Later, while Quasimodo is out with Madellaine, Sarousch and two of his subordinates sneak into the cathedral. Zephyr and Djali the goat follow them and watch as Sarousch causes La Fidèle to vanish. The gargoyles, who had tried to drop a bell on the thieves, end up trapped under it; Laverne rams one of its sides, causing the bell to clang loudly. Hearing the sound, Quasimodo and Madellaine rush back. When the now-skinny Archdeacon (skinnier than in the first film) informs everyone that La Fidèle has been stolen, Clopin claims that if they do not find the bell, the festival will be ruined. Phoebus suddenly realizes that Sarousch was behind the whole thing and played him for a fool. He sends the soldiers all over Paris to find Sarousch. Realizing now that Madellaine has deceived him (despite her pleas that she didn't intend to), Quasimodo angrily breaks off with her and tells Phoebus that he was right before running off into the cathedral, feeling heartbroken and betrayed. Feeling sorry for Quasimodo, Phoebus has the guards arrest Madellaine for her involvement in the theft.

Quasimodo climbs to the bell tower, where he hears the gargoyles calling, and pulls the bell off them. After they tell him Zephyr left to pursue Sarousch, Quasimodo informs Esmeralda, and they rush to the Palace of Justice to tell Phoebus. Madellaine, who is locked in a prison cell, tells them Sarousch and his goons has taken the bell underground in the catacombs, explaining of the secrets behind his tricks and stating that Zephyr might be following Sarousch there. Esmeralda convinces her husband to trust Madellaine's word and search around the catacombs, but he takes the precaution of bringing Madellaine along as a prisoner.

Quasimodo and the others venture into the dark catacombs. They encounter Djali, who takes them to Sarousch and Zephyr. Sarousch forces Phoebus and the guards into opening the gate to allow his raft through by using Zephyr as a hostage. Madellaine convinces Quasimodo to trust her (despite telling her that he already made the mistake of trusting Frollo in being loyal to him before), and the pair run up a stairwell. Quasimodo lassos a rock to create a tightrope, and Madellaine walks across it. When the raft passes beneath her, Madellaine seizes Zephyr from Sarousch's grasp. With Sarousch robbed of his leverage, Phoebus orders his soldiers to quickly arrest Sarousch and his goons and recover the bell.

At the festival, Hugo finally wins the heart of his longtime crush: Esmeralda's pet goat Djali, after years of pestering him. A number of romantic couples proclaim their equally strong and pure romantic feelings and love for each other while Quasi rings the bell, but then the bell falls silent when Madellaine (who has now been dropped from all charges for her involvement of the theft) shows up in the bell tower. Having forgiven her, Quasimodo proclaims his deep and true romantic love feelings for Madellaine and they share their first romantic kiss while Zephyr rings La Fidèle.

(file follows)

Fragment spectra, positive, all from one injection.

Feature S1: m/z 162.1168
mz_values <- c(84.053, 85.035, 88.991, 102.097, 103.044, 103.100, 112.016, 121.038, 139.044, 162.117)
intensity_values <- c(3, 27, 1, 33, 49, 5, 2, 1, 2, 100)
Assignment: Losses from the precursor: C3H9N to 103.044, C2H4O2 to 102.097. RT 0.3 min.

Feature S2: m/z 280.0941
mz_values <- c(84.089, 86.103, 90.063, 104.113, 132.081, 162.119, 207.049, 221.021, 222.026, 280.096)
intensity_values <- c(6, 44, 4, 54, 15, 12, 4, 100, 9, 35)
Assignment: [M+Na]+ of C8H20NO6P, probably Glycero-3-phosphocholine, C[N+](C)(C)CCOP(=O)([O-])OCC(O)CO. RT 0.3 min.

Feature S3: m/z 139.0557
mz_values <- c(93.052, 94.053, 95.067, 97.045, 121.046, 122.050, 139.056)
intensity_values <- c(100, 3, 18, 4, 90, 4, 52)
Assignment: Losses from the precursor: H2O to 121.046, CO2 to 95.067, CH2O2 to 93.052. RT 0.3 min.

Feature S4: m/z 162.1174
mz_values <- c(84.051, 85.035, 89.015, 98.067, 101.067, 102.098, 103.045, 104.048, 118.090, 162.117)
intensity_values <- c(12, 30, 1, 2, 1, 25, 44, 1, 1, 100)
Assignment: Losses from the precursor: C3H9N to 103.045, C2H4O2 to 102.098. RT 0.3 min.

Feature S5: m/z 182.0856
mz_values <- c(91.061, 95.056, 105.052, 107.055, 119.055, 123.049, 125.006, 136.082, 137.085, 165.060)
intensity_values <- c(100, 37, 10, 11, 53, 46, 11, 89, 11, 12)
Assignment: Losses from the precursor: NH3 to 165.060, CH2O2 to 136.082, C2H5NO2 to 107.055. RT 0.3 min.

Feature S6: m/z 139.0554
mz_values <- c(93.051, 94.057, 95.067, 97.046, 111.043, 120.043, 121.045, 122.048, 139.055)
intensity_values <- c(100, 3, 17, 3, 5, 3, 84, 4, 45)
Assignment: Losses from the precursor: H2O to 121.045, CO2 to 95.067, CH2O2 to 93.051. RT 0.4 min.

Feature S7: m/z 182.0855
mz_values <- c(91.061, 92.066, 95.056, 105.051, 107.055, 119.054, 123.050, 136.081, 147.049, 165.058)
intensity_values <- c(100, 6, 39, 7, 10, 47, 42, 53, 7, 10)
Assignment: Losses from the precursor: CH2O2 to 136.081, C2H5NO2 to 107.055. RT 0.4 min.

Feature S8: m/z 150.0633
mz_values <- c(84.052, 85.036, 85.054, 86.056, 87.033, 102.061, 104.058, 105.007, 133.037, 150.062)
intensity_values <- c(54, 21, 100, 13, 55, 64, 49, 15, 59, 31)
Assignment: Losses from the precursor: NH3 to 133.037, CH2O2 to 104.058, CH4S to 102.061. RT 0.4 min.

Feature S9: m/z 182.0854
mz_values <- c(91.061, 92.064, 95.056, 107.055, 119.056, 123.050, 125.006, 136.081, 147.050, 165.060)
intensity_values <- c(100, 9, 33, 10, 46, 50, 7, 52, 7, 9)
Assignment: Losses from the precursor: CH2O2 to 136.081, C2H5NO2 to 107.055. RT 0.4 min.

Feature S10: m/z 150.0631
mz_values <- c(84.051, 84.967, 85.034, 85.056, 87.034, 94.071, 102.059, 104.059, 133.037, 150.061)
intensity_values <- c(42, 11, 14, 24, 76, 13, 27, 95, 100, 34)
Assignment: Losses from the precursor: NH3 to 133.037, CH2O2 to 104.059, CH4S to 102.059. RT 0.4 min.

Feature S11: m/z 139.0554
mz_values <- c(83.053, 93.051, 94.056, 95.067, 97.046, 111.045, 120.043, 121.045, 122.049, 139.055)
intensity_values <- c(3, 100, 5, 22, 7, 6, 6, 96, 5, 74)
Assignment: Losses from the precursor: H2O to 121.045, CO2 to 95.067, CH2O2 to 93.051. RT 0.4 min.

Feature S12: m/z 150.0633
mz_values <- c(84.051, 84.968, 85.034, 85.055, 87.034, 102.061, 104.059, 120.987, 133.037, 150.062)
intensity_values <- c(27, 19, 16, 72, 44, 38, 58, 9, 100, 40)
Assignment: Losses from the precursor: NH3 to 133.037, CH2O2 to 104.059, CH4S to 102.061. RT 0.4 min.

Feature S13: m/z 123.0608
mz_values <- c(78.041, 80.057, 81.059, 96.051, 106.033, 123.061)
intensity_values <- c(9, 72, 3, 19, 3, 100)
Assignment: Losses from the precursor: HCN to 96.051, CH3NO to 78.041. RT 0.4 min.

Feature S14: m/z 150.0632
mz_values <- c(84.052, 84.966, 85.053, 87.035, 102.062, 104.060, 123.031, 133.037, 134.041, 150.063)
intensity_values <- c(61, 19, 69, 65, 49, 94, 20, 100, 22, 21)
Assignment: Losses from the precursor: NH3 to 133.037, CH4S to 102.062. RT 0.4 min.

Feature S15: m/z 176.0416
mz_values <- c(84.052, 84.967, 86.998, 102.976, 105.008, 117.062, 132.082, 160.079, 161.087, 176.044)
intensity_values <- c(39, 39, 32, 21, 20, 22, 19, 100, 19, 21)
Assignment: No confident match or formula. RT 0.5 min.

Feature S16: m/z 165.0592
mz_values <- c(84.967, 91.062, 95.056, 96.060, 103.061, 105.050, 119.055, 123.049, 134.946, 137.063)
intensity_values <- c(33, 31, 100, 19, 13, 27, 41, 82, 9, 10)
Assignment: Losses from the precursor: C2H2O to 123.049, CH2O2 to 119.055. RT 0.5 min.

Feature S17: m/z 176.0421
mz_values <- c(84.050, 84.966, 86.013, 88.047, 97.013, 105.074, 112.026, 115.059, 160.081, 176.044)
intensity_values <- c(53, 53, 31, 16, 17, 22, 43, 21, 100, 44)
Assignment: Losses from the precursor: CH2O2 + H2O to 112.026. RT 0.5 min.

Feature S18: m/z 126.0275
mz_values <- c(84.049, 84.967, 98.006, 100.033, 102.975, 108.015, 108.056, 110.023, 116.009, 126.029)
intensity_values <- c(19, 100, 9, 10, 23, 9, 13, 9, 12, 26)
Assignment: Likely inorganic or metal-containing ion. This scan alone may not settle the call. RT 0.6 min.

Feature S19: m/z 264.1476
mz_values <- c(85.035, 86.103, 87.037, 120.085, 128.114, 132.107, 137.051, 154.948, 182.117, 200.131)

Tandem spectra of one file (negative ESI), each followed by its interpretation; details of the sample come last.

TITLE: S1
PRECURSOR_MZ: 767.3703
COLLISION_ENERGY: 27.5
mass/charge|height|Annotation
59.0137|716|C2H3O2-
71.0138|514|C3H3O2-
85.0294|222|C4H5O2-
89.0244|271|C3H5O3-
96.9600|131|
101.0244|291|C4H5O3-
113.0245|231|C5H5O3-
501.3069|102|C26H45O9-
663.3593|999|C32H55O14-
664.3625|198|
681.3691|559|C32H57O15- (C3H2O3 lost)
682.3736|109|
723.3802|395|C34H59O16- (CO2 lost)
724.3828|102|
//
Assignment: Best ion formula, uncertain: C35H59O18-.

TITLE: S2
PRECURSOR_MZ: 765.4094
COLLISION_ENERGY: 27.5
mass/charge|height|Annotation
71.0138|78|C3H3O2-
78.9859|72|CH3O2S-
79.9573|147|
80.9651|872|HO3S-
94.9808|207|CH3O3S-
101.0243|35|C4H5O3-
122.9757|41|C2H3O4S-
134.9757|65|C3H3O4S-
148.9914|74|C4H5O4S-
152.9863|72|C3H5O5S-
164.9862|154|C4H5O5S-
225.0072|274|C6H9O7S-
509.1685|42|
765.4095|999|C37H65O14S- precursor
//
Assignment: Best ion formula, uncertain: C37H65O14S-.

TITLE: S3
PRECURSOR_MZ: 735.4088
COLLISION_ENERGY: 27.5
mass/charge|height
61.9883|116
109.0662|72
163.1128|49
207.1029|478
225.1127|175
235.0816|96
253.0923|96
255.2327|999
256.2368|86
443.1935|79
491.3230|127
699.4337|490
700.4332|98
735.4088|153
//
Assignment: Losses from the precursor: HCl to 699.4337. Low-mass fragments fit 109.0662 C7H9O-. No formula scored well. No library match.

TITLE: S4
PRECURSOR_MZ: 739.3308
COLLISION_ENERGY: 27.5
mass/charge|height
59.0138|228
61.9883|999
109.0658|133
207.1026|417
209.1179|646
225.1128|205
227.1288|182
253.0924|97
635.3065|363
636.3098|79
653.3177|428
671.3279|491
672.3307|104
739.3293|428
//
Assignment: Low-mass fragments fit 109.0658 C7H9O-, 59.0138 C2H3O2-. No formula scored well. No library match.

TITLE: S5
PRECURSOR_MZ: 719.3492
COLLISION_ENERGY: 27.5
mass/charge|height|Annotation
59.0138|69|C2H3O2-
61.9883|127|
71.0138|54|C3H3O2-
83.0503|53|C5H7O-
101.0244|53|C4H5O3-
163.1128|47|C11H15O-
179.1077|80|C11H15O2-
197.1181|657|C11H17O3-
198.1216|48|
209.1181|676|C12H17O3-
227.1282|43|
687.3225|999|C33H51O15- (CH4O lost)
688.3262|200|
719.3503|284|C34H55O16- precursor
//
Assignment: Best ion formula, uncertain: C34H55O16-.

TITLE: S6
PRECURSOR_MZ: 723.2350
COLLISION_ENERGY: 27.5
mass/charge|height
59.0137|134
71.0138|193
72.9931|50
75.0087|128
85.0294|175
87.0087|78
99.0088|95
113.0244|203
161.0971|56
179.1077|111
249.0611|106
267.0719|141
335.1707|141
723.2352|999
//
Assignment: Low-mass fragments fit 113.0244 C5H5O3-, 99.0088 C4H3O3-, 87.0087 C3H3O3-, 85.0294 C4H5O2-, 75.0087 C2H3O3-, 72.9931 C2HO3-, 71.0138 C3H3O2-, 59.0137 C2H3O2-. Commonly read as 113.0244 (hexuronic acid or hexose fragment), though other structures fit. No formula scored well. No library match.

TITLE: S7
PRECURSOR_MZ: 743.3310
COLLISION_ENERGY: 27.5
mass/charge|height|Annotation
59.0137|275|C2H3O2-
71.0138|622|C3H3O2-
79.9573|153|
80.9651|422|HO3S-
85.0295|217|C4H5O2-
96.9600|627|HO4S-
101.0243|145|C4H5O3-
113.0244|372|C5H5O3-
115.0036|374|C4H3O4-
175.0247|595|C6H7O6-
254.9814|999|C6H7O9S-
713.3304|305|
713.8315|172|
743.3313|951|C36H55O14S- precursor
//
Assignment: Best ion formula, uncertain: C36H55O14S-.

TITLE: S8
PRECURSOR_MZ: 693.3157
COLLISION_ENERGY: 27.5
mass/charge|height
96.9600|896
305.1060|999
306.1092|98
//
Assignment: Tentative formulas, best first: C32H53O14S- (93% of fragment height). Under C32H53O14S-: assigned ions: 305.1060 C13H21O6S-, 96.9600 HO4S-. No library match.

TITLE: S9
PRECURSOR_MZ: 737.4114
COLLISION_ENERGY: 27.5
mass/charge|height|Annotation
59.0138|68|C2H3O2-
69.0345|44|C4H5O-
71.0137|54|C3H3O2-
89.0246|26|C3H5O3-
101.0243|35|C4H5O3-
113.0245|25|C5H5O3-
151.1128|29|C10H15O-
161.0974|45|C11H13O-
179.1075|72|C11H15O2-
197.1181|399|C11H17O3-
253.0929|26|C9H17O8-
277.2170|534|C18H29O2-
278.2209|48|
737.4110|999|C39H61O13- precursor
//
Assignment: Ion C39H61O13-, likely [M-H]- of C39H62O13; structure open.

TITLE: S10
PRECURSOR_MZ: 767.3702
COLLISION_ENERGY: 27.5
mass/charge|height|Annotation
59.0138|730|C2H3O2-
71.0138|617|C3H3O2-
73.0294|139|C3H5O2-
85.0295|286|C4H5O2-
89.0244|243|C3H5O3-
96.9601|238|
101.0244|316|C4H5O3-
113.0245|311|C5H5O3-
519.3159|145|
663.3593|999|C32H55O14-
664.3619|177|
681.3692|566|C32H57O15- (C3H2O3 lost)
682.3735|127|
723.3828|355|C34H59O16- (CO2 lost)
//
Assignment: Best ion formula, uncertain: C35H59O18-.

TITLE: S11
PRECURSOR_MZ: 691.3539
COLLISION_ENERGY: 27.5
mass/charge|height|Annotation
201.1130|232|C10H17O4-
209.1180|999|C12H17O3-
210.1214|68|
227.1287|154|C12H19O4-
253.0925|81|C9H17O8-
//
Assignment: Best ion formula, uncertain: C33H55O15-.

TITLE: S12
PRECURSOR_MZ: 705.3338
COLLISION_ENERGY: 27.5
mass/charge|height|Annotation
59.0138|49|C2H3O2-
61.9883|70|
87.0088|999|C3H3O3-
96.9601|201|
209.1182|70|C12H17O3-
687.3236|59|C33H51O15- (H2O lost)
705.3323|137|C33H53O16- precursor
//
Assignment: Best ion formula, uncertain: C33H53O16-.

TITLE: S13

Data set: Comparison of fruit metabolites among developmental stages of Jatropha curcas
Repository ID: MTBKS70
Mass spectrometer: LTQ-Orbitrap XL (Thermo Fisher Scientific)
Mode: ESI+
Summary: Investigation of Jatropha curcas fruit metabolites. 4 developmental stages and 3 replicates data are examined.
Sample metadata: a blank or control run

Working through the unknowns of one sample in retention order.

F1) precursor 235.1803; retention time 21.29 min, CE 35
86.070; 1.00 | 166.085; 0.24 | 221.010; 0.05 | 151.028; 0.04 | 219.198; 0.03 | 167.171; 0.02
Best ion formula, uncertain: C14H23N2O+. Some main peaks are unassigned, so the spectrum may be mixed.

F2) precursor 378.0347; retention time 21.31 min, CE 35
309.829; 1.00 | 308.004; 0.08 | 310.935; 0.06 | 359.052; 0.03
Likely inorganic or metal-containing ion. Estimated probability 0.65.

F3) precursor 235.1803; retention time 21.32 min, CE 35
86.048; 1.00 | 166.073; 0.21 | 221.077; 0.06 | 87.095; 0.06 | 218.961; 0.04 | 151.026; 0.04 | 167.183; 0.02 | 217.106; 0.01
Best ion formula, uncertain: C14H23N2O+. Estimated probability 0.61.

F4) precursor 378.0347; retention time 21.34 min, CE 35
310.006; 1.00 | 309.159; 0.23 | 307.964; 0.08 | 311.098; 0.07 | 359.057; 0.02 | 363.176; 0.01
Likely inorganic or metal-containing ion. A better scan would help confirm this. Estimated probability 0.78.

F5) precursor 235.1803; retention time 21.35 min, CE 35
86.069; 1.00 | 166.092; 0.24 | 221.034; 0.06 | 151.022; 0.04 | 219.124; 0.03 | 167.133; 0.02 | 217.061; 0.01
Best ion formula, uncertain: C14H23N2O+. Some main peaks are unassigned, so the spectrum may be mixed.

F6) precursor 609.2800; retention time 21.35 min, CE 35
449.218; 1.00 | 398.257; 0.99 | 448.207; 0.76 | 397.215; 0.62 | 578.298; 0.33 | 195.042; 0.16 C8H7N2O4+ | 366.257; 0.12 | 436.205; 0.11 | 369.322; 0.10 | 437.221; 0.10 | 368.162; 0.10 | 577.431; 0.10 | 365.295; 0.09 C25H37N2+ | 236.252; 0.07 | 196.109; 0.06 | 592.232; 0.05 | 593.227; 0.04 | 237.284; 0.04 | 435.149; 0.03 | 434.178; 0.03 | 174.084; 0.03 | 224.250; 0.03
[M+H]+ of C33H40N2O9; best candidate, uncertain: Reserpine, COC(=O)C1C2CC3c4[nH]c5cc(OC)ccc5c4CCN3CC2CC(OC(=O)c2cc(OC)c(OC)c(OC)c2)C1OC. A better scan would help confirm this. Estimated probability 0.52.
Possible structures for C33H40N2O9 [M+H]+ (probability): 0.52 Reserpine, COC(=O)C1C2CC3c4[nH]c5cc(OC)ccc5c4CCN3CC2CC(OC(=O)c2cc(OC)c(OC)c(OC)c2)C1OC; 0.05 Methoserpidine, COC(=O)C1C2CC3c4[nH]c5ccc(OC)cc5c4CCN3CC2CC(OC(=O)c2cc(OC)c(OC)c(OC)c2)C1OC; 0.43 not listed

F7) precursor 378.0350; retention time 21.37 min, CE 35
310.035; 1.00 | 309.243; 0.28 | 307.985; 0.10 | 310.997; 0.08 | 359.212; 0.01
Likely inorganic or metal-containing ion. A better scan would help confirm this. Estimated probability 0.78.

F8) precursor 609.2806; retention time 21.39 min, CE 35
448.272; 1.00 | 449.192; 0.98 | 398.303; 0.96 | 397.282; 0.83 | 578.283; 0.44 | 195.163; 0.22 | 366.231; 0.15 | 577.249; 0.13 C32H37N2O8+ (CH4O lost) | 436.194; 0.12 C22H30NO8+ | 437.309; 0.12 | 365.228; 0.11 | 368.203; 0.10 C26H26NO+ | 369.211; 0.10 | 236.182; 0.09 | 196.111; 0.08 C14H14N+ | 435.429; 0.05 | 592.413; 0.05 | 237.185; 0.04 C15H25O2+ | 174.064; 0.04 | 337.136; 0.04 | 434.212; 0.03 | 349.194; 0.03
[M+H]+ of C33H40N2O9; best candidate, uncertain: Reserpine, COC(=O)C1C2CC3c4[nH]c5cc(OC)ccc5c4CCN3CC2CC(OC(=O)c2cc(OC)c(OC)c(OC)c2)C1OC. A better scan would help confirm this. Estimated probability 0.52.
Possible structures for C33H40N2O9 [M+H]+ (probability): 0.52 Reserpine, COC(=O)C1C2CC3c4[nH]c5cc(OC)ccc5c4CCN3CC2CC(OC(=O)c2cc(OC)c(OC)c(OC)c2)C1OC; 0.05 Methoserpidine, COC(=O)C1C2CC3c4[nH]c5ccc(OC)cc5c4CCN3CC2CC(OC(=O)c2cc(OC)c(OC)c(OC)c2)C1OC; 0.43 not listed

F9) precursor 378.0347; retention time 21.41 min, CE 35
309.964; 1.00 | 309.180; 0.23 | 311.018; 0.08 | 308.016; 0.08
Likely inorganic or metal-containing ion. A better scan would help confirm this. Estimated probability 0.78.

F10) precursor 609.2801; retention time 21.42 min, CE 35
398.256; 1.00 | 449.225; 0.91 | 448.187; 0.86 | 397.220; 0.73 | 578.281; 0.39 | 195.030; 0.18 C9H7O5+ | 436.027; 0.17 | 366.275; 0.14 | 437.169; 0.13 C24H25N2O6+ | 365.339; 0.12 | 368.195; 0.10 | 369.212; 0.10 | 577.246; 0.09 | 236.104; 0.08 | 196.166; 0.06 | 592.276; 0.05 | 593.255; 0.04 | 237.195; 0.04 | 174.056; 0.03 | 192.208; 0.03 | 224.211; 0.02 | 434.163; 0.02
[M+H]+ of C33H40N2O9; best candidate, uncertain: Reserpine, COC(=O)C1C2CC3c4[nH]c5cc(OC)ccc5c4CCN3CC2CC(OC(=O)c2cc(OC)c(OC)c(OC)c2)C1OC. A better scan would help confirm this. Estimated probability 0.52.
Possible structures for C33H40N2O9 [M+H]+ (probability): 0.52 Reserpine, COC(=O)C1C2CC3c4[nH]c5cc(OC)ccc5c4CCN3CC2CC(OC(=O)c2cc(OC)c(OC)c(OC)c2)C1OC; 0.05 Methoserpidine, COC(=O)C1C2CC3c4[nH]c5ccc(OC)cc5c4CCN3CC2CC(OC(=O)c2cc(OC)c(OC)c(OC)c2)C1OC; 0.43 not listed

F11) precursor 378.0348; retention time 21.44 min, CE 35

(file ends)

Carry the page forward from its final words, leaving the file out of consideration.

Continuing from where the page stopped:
Cast[edit]

Reception[edit]

The Hunchback of Notre Dame II received negative reviews from film critics. The film currently bears a 30% on review aggregator Rotten Tomatoes, with an average rating of 3.6/10.[1] On imdb, the film has a rating of 4.7/10 from 2,617 users.[2] Critics and audiences panned the film for the poor quality of the animation in comparison to that of the original, the lighter tone, the original songs, as well as the weaker villain in Sarousch as opposed to Frollo.

DVD active said it was an "unusually chintzy production", noting "the characters are slightly off-model, their movements are stilted, optical zooms are used in place of animated camera moves, animation cycles are over-used, and painted highlights float around between frames". It compared it to the company's television show, adding it looks "cheap", "old", and "awful". It concluded by saying "it is mercifully short – under an hour without credits."[3] Hi-Def Digest said "There's really no point in wasting your time watching this subpar sequel of an already ho-hum movie", rating it 1.5 stars.[4] PopMatters notes "The Hunchback of Notre Dame II both addresses and cheapens the previous movie’s notes of melancholy, as it sets about finding Quasimodo a romantic partner".[5] DVD Talk says "the story...somehow stretches what might have once been a 12-minute segment of the Smurfs to over an hour", and concludes that "the whole thing has the awful feel of a cash grab".[6] CommonSenseMedia said "It's predictable and a bit ham-fisted in getting its message across".[7]

Songs[edit]

  1. "Le Jour D'Amour" - written by Randy Petersen and Kevin Quinn
  2. "An Ordinary Miracle" - written by Walter Edgar Kennon
  3. "I'd Stick With You" - written by Walter Edgar Kennon
  4. "Fa-la-la-la Fallen In Love" - written by Walter Edgar Kennon
  5. "I'm Gonna Love You" - written by Jennifer Love Hewitt and Chris Canute

References[edit]

External links[edit]